Jenn and a pool of water also at the top of the falls.
Look at the fields of purple heather in the distance.
The road down from the top of Glenmacnass Falls
Glendalough's Round Tower and Graveyard

From the waterfall, we drove to Glendalough, a much more touristy spot. There, I took some pictures along the upper lake, where Jenn and I both thought it to be reminiscent of Banff’s lakes from our honeymoon. Across the lake, reachable only by water, was some ruins of St. Kevin (and incidentally, where he allegedly through a naked woman into the lake after trying to tempt him – if it was me, I likely would be throwing myself into the lake!). We then walked to the lower lake and strolled through the various ruins of St. Kevin’s monastery, including the large round tower amidst the monastery’s cemetery. The age of the site was quite ancient, but the touristy aspect seem to detract from its sense of importance and stateliness.

One of the green fields in Glendalough Prime
Another picture of the round tower
Jenn walking along the lower lake

After finding out that it was past due to get to the B&B, we booked back to the car and drove towards Avoca. We stopped briefly at the “Meeting of the Waters”, immortalized by a poem by Thomas Moore. We were slightly underwhelmed, staying not for Moore’s “eternity”, but rather for a mere few seconds.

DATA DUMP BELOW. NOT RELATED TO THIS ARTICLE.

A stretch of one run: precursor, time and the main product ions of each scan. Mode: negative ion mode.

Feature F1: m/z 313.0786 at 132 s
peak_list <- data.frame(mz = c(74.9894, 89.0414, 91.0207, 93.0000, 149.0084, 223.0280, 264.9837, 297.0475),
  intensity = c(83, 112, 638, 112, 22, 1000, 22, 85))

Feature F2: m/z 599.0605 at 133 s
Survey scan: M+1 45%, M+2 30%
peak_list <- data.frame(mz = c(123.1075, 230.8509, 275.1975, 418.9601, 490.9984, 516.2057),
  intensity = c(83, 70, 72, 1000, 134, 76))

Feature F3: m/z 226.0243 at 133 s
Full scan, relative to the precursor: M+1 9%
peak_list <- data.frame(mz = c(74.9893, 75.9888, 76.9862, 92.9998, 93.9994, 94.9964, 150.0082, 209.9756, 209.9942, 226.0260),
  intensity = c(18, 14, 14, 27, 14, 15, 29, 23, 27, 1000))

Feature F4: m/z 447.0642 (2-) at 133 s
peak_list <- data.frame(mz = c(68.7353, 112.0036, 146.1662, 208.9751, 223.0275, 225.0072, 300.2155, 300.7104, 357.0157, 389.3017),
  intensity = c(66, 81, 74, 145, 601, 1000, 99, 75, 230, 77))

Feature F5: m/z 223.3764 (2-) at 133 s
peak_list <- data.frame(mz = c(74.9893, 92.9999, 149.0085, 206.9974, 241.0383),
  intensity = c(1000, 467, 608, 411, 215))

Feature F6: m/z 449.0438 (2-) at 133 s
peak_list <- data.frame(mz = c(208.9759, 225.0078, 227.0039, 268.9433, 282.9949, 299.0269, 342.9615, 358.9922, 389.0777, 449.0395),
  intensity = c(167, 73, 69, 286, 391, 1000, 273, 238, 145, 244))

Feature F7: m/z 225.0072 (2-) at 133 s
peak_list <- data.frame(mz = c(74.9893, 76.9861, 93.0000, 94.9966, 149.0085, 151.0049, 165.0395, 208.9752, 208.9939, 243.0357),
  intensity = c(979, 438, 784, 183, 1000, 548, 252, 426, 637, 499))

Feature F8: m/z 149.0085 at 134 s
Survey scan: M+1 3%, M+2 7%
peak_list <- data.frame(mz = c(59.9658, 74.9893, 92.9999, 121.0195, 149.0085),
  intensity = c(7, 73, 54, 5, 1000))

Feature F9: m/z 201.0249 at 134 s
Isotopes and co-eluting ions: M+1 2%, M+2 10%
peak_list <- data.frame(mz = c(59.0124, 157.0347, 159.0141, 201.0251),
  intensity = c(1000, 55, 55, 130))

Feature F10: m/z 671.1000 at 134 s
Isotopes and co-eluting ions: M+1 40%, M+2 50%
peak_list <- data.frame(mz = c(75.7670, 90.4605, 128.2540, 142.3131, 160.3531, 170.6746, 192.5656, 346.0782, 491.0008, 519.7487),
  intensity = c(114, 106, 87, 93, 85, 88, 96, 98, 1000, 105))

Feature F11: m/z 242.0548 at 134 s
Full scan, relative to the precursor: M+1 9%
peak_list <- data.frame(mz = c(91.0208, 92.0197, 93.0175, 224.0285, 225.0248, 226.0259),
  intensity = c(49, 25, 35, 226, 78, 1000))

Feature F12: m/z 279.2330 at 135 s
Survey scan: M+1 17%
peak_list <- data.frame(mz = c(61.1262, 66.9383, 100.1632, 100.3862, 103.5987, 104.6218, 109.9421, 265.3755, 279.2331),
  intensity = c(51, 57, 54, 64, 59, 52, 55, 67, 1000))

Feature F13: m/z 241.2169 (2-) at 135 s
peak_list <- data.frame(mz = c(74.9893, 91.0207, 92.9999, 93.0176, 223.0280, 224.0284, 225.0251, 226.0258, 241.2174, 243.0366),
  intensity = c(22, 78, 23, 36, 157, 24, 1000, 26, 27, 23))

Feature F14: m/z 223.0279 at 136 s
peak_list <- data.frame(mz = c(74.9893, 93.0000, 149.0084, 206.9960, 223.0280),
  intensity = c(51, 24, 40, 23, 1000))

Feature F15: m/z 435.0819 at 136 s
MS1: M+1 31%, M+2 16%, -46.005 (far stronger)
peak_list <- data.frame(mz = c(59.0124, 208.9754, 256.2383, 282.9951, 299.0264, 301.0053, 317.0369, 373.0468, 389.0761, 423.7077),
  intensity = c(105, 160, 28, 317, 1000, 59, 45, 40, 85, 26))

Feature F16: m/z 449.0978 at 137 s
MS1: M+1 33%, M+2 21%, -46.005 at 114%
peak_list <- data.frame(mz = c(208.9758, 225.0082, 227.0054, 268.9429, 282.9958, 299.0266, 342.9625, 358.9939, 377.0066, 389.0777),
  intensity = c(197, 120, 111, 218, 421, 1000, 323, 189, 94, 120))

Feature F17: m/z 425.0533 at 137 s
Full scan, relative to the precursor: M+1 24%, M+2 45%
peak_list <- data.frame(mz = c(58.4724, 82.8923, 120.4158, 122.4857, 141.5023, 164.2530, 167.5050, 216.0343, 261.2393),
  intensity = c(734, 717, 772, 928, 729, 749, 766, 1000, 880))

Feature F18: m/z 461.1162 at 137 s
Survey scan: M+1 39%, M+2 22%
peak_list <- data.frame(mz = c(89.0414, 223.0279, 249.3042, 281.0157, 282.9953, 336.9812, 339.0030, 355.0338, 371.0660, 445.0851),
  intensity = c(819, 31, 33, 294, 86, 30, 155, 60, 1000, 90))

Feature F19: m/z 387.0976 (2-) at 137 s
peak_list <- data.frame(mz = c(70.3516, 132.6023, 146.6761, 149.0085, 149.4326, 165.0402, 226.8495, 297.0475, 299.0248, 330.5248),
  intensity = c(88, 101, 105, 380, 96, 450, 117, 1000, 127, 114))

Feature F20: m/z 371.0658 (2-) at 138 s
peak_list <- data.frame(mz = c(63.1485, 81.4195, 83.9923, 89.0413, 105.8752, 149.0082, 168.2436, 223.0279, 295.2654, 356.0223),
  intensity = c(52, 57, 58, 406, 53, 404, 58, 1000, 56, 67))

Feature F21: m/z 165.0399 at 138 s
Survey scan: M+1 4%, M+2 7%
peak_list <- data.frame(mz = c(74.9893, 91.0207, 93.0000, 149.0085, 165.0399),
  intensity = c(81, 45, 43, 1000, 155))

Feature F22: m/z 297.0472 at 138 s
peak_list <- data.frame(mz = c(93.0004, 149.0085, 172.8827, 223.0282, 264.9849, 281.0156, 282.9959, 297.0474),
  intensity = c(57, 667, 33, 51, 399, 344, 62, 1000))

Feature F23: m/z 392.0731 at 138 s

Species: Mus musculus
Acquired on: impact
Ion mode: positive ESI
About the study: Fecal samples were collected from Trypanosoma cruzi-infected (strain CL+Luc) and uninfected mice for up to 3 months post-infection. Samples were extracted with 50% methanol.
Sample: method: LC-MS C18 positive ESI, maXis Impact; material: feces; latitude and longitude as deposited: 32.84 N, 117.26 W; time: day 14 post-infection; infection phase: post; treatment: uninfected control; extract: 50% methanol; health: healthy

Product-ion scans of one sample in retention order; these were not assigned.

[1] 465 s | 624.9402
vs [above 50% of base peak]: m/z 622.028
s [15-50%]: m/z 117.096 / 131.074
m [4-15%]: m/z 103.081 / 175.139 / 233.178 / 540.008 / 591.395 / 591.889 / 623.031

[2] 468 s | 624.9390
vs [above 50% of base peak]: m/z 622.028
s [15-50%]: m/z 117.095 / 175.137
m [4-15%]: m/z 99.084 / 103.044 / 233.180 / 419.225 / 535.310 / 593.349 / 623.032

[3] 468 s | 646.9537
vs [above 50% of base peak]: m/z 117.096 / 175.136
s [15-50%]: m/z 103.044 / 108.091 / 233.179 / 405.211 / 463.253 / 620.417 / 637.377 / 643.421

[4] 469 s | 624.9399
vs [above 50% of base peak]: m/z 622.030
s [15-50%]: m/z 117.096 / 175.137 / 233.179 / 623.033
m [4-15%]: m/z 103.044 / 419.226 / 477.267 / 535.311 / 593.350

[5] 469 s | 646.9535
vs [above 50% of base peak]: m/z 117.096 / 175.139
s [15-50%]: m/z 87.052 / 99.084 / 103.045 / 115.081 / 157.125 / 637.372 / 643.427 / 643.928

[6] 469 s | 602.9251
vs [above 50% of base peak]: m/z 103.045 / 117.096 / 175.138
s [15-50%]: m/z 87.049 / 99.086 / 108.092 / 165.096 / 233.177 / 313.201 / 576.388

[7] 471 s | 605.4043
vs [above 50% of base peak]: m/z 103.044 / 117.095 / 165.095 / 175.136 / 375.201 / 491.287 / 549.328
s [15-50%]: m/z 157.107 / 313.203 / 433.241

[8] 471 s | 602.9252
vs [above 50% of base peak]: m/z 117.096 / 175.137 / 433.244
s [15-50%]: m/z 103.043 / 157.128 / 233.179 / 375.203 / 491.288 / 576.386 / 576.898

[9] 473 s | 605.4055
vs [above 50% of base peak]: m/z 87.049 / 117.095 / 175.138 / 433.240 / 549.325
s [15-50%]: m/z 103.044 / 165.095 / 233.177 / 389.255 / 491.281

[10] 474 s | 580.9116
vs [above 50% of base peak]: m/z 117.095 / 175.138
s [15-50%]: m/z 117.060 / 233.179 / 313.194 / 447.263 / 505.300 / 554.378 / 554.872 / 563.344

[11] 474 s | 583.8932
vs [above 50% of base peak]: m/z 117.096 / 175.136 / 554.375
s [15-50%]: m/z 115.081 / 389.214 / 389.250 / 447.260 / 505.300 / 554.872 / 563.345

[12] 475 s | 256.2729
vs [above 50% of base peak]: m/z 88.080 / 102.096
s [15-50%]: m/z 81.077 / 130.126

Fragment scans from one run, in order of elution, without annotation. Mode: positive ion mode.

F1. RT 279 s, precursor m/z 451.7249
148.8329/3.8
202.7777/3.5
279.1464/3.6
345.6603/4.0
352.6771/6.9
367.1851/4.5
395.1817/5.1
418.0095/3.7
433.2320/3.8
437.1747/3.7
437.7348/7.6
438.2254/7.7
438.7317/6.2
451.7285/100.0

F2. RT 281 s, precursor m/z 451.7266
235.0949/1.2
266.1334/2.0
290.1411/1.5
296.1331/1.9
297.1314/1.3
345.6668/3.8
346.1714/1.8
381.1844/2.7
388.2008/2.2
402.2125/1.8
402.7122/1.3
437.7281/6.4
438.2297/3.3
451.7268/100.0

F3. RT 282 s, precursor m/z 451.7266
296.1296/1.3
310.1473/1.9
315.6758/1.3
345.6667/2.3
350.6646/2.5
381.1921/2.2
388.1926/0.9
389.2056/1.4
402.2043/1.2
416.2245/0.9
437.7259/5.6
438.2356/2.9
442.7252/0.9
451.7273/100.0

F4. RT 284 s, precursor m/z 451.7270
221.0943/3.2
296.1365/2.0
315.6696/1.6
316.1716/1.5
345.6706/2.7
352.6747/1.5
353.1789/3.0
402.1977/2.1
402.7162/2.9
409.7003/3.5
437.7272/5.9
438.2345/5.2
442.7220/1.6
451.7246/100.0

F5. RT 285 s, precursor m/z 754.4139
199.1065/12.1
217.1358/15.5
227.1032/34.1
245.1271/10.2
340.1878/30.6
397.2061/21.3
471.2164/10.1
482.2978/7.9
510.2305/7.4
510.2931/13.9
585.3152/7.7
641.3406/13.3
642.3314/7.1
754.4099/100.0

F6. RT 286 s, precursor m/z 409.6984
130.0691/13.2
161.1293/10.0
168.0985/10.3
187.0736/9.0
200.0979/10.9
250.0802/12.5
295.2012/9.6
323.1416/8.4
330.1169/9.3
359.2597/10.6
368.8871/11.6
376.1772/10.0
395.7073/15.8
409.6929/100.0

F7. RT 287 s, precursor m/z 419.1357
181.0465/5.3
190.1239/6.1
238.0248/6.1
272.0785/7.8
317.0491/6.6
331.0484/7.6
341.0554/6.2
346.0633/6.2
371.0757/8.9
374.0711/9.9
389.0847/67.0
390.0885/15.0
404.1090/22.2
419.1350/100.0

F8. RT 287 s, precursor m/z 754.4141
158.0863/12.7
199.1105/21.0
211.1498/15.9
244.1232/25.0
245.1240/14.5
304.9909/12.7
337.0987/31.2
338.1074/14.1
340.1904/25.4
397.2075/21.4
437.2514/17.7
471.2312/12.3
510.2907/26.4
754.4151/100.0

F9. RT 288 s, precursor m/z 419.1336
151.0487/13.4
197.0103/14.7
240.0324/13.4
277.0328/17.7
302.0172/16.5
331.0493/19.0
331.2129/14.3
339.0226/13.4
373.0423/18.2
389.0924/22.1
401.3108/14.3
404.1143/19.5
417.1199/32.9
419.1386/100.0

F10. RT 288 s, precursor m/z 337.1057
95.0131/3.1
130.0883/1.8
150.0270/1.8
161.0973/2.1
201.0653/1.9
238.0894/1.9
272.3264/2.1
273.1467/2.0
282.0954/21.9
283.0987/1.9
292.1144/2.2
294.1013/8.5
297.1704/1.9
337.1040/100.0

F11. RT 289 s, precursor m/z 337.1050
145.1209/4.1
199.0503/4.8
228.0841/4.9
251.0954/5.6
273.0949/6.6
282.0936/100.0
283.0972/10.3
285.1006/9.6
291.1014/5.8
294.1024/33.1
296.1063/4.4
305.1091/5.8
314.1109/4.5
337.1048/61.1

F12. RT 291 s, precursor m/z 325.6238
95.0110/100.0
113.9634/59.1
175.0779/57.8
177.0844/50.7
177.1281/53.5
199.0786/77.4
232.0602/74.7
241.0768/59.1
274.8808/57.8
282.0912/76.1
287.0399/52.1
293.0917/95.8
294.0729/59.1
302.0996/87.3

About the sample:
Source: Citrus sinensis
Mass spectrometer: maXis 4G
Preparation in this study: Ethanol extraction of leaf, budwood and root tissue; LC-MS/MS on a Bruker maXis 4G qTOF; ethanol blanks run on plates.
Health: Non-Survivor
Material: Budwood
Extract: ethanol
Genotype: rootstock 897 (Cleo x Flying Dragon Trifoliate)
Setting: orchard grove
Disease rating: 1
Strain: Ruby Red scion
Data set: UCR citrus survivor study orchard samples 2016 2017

Our first Irish B&B

We dropped our bags at the B&B and then went on a quest to fulfill my sudden strong urge to capture a photograph of a flock of sheep in a true Irish green pasture, with the backdrop of a setting sun. I only got one picture, a quite unsuccessful one (or as Jenn put it, unsucsheepful) -- so much so, that I did not even bother scanning it in. We had dinner at the Meetings Pub: corn on the cob, fried mushrooms, half a duck in orange sauce, and fried scampi. I had my first authentic Guinness, observing intently on the mechanism the young country bar maid took in pouring it. I topped it off with a Baily’s (which the bartender had to look up the price for). This was a true country pub, complete with a authentic dart board!

Back at the B&B, we crashed quickly for the night, as I wrote the summary for the first day beside a tiny fireplace with dying embers.